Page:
By an appropriate selection of liquid and flow impeding material, flow ratios between the heated and the unheated channels of 10:1 or more may be achieved, with resultant high efficiency of the solar collector system as a whole.
As a further means of increasing the flow differential, resort may be made to fluids of the non-Newtonian type which are shear thinning as well as heat thinning, whereby viscosity decrease of the fluid resulting from temperature differentials is accompanied by a synergistic viscosity loss due to the shear thinning property of the fluid.
Accordingly, it is an object of the invention to provide a highly efficient non-tracking solar collector device.
A further object of the invention is the provision of a solar collector device of the type described wherein liquid is enabled to flow along parallel paths with preferential flow being induced in the hottest path or paths as a result of viscosity differential of the liquid in the respective paths.
A further object of the invention is the provision of a device of the type described which includes a reflector, lens or the like adapted to concentrate incident light along a locus which is variable transversely in accordance with the angle of incidence of the light, in combination with a collector assembly positioned to receive the concentrated or band of light from the reflector. The surface of the collector assembly defines a boundary of a multiplicity of side-by-side liquid conductor paths, the flow being maximized in a given path or paths which are hottest as a result of the temperature induced viscosity differential between such path or paths and other less heated paths.
Still a further object of the invention is the provision of a device of the type described which includes flow inhibiting means, such as a porous mass, located preferably at the terminal end of the flow paths, which porous mass materially increases the difference in the flow rates in the various paths for a given available viscosity difference among the various paths.
Still a further object of the invention is the provision of a device of the type described which uses a shear-thinning non-Newtonian fluid, in which the flow is maximized in a given path or paths which are hottest, as a result of the temperature induced viscosity variation accompanied by a shear-dependent viscosity variation resulting from the temperature-induced variation in flow rates.
To attain these objects and such further objects as may appear herein or be hereinafter pointed out, reference is made to the accompanying drawings forming a part hereof, in which:
FIG. 1 is a diagrammatic view of a fixed or non-tracking solar collector device;
FIG. 2 is a diagrammatic view of a solar collector system in accordance with the invention;
FIG. 3 is a vertical sectional view, diagrammatic in nature, of a collector assembly in accordance with the invention;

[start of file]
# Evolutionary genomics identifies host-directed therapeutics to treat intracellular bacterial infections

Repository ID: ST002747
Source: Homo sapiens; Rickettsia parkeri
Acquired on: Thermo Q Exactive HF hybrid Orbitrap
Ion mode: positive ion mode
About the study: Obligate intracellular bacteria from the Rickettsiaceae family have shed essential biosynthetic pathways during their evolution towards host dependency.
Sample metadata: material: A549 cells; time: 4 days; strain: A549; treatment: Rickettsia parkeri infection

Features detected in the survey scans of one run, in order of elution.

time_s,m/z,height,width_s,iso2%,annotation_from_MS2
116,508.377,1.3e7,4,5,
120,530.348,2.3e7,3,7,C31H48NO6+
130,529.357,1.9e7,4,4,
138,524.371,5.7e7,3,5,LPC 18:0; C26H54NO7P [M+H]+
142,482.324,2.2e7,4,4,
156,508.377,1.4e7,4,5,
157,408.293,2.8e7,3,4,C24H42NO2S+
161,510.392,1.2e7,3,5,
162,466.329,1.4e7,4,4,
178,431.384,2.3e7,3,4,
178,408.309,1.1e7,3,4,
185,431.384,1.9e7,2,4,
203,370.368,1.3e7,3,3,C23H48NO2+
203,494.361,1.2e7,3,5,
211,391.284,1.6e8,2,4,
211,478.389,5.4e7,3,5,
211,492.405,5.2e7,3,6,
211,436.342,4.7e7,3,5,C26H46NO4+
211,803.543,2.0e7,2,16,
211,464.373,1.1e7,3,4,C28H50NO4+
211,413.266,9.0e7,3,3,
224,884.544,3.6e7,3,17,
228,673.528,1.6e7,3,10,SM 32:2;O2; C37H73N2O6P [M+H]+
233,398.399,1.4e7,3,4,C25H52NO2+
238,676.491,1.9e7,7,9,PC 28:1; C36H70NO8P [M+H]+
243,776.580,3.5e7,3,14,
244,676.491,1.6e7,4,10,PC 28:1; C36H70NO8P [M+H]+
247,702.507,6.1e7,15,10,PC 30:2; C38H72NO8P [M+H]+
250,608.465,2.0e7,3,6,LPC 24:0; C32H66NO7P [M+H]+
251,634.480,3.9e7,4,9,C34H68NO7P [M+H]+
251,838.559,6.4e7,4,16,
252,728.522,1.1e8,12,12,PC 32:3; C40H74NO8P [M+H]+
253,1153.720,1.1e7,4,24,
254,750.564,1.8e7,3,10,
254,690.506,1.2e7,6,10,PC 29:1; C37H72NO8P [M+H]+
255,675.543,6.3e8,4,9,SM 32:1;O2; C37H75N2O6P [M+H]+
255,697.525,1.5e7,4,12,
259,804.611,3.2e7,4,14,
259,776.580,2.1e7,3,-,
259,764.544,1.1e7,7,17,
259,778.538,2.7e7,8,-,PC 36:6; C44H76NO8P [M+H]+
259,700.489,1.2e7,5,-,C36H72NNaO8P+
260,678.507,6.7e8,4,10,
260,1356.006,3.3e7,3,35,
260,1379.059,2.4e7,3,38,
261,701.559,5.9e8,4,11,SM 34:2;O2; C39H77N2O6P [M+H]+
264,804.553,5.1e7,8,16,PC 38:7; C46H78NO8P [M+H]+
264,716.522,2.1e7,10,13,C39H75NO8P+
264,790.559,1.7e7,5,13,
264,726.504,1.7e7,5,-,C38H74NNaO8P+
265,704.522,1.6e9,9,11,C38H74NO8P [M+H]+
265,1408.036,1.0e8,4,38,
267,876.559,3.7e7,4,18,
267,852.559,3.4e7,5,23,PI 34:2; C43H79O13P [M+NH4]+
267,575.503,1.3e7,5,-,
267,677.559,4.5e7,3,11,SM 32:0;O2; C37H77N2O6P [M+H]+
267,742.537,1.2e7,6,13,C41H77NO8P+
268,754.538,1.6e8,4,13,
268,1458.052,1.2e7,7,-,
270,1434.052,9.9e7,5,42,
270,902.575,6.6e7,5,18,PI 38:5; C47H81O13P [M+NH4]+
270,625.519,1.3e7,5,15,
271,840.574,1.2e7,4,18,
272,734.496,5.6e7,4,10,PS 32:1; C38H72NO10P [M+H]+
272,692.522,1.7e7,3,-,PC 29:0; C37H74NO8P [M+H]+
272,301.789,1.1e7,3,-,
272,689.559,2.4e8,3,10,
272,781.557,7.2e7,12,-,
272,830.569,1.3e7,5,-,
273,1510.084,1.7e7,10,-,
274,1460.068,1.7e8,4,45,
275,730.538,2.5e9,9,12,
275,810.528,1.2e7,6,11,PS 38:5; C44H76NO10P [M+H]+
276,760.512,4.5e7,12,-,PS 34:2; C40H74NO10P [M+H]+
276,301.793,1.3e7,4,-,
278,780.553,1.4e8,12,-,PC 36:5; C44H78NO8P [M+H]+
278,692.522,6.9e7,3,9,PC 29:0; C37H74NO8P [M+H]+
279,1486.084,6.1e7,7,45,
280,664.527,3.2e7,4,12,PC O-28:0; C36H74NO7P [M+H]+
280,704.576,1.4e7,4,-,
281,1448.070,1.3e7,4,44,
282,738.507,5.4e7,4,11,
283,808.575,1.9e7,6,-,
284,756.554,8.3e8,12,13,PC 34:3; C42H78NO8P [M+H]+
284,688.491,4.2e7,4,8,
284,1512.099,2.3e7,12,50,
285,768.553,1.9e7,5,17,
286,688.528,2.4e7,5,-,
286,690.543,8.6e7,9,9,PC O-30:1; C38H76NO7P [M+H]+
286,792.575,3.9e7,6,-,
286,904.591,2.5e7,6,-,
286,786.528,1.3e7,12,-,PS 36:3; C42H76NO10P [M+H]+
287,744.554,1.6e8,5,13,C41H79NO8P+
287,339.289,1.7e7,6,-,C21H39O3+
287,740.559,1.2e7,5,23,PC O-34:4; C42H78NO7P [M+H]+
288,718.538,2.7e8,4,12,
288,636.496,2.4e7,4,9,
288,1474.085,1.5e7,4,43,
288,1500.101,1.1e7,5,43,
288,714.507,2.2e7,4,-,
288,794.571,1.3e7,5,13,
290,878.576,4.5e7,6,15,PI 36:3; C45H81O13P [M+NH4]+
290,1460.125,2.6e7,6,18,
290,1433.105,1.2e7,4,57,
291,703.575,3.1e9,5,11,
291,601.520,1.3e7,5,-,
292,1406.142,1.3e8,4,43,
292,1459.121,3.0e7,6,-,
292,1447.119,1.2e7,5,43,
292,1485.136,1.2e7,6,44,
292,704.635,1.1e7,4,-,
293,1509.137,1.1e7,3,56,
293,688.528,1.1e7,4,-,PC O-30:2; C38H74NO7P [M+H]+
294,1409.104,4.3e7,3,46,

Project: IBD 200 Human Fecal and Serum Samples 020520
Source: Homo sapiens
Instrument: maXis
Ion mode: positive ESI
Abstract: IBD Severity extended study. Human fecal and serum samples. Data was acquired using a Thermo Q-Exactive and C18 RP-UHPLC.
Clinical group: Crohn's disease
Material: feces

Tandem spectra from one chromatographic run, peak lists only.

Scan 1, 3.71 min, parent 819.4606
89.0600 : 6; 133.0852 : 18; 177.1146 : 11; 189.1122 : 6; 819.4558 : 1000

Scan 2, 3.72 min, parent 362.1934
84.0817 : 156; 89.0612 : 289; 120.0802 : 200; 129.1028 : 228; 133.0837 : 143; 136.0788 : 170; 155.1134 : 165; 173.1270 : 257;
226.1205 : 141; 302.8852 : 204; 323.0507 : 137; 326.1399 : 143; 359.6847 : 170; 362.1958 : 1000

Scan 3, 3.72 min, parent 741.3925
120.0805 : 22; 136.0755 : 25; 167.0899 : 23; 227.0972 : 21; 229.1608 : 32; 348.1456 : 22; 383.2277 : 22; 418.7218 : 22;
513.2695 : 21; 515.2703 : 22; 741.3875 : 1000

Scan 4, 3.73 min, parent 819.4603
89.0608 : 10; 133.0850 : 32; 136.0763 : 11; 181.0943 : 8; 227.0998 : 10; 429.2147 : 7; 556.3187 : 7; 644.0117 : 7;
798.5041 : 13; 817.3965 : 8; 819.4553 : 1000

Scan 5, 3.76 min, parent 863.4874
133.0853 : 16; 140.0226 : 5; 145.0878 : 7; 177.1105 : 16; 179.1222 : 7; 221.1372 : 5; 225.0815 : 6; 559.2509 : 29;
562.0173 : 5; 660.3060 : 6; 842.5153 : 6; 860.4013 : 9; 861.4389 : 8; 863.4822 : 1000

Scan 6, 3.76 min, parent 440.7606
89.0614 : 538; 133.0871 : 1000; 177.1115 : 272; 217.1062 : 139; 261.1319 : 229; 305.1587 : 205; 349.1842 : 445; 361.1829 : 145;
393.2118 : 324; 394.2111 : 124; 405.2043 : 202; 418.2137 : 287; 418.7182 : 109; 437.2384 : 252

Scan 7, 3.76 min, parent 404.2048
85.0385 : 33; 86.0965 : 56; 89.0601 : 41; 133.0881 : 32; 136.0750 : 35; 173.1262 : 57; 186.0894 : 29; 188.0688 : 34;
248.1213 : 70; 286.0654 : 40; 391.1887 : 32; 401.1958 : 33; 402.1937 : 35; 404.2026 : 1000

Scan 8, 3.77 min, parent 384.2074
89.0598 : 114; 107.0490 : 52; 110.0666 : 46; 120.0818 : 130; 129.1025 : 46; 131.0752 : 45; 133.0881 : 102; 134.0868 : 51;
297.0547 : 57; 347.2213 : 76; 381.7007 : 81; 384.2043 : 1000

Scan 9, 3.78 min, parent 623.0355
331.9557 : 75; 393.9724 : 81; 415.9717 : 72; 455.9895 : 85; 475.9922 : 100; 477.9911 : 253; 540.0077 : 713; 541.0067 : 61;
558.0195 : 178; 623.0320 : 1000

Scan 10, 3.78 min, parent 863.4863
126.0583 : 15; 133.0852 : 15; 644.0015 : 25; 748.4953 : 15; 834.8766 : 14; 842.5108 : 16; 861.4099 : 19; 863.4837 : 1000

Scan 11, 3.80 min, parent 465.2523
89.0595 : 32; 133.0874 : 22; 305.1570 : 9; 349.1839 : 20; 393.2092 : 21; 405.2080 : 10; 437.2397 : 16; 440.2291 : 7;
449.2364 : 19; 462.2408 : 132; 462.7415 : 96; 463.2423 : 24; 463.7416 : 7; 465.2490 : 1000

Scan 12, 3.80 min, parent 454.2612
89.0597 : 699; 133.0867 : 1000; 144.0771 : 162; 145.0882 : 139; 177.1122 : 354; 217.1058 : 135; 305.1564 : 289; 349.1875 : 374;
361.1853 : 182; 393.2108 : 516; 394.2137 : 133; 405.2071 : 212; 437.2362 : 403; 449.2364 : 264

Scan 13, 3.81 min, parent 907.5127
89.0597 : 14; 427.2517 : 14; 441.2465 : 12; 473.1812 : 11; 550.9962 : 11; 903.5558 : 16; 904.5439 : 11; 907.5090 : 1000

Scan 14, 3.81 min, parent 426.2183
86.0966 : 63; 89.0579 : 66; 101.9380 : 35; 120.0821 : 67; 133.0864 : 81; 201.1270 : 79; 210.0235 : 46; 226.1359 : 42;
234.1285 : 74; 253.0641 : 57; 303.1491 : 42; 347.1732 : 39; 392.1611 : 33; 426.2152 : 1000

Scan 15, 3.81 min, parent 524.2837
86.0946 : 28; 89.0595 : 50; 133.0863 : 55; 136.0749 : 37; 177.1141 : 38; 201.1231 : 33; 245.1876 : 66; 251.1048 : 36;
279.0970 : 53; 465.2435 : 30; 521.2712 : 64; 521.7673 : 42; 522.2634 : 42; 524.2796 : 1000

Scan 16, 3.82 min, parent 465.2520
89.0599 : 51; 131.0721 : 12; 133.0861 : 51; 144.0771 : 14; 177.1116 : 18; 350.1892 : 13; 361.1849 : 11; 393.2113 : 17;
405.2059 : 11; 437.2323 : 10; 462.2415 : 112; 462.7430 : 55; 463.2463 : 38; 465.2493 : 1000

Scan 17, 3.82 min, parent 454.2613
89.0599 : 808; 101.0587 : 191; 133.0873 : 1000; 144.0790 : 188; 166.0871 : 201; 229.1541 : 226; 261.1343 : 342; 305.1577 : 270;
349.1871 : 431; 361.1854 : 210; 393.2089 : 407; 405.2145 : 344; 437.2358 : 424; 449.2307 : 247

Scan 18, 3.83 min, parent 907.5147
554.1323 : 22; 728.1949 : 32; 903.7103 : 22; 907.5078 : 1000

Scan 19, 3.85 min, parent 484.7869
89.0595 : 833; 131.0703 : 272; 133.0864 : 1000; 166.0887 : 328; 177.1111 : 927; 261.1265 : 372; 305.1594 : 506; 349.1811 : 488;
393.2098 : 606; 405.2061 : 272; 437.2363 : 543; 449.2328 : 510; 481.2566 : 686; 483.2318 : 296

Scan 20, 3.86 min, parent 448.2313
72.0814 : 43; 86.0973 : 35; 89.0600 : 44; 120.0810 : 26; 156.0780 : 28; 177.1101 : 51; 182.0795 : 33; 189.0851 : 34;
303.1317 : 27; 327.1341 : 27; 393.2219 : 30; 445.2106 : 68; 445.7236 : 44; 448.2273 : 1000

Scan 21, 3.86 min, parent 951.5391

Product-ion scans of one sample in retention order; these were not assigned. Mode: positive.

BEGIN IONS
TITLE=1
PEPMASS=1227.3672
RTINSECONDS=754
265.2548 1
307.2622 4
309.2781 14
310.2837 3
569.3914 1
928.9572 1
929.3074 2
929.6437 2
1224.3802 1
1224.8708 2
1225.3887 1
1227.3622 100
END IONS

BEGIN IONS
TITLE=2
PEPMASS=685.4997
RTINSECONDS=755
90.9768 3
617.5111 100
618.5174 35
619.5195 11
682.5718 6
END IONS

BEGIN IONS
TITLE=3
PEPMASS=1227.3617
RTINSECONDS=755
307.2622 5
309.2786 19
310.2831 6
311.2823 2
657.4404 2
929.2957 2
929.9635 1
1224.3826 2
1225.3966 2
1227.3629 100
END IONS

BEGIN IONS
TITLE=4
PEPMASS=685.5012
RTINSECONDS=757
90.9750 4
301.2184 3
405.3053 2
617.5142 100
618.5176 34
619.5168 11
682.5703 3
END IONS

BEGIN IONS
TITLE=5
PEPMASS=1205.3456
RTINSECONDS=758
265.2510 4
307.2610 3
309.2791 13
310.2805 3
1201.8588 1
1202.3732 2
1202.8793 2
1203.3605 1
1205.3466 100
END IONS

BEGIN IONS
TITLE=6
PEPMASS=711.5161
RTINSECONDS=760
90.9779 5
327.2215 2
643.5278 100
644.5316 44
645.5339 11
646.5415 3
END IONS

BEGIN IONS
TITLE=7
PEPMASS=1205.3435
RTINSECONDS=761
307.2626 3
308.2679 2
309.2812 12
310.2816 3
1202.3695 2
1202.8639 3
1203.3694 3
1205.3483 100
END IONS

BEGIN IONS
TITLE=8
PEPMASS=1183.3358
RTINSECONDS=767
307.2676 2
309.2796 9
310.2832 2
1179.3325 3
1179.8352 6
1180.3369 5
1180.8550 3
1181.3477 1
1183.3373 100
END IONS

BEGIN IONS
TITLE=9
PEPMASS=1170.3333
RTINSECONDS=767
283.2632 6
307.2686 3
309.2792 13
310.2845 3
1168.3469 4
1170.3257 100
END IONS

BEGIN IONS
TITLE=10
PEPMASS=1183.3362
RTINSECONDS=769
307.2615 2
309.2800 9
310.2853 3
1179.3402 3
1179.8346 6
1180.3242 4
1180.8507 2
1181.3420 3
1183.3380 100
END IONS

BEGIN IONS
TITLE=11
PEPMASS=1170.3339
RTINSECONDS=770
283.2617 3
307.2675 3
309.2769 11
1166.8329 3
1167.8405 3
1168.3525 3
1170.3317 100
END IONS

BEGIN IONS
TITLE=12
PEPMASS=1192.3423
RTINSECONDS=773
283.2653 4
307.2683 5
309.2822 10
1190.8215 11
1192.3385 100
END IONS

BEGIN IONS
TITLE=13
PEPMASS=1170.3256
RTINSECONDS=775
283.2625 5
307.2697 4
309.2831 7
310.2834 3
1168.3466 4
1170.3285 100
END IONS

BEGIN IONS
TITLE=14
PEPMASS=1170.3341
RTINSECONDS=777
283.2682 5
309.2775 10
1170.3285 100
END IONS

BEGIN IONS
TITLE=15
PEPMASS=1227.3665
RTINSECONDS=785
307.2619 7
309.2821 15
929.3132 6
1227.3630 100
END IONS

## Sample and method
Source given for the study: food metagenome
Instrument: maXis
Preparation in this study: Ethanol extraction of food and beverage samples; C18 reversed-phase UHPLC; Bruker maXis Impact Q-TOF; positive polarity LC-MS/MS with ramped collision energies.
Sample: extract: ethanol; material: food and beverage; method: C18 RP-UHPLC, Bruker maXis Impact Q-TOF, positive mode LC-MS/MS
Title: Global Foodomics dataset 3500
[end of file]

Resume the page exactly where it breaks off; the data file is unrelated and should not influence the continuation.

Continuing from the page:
FIG. 4 is a magnified fragmentary sectional view taken on the line 4--4 of FIG. 3;
FIG. 5 is a schematic diagrammatic view of the collector assembly component of the collector device illustrating the flow ratio within adjacent flow paths.
Referring now to the drawings, there is diagrammatically illustrated in FIG. 1 a non-tracking solar collector apparatus including a collecting reflector or lens 10 and a heat extracting collector assembly 11 which illustratively comprises a series of parallel, longitudinally extended channels 12. The concentrated or focused rays R' will impinge selectively against one or more of the adjacent channels 12, with the result that certain of the said channels receive substantially more radiant energy than others and are substantially hotter than others. In the course of a day, the incident angle of the sun's rays on the fixed concentrator 10 will, of course, vary, with the result that the location of the hottest channel(s) will vary in the course of a day.
For maximum efficiency in extracting the collected energy, it is desirable that a maximum of fluid flow be effected through that channel or those channels which are at their highest temperature and that a minimal flow occur in the channels which are at lower temperatures.
As will be appreciated from FIG. 2, which schematically illustrates a complete collector device in combination with heat utilization means 13 and circulating pump 14, the apparatus, during a collecting cycle, i.e. during the period when the sum effectively transmits significant heat energy to one or more of the channels 12, functions by inducing through the medium of the pump 14 a circulation in the direction of the arrows 15 (FIG. 2) from the pump 14 through inlet manifold 16 along one or more of the channels 12 and to conduit 17 connected to output manifold 18. The heated liquid in conduit 17 is passed through the heat utilization means 13, the fluid emanating from the utilization means flowing via conduit 19 back to the pump 14 and thence again through 20 to the input manifold 16.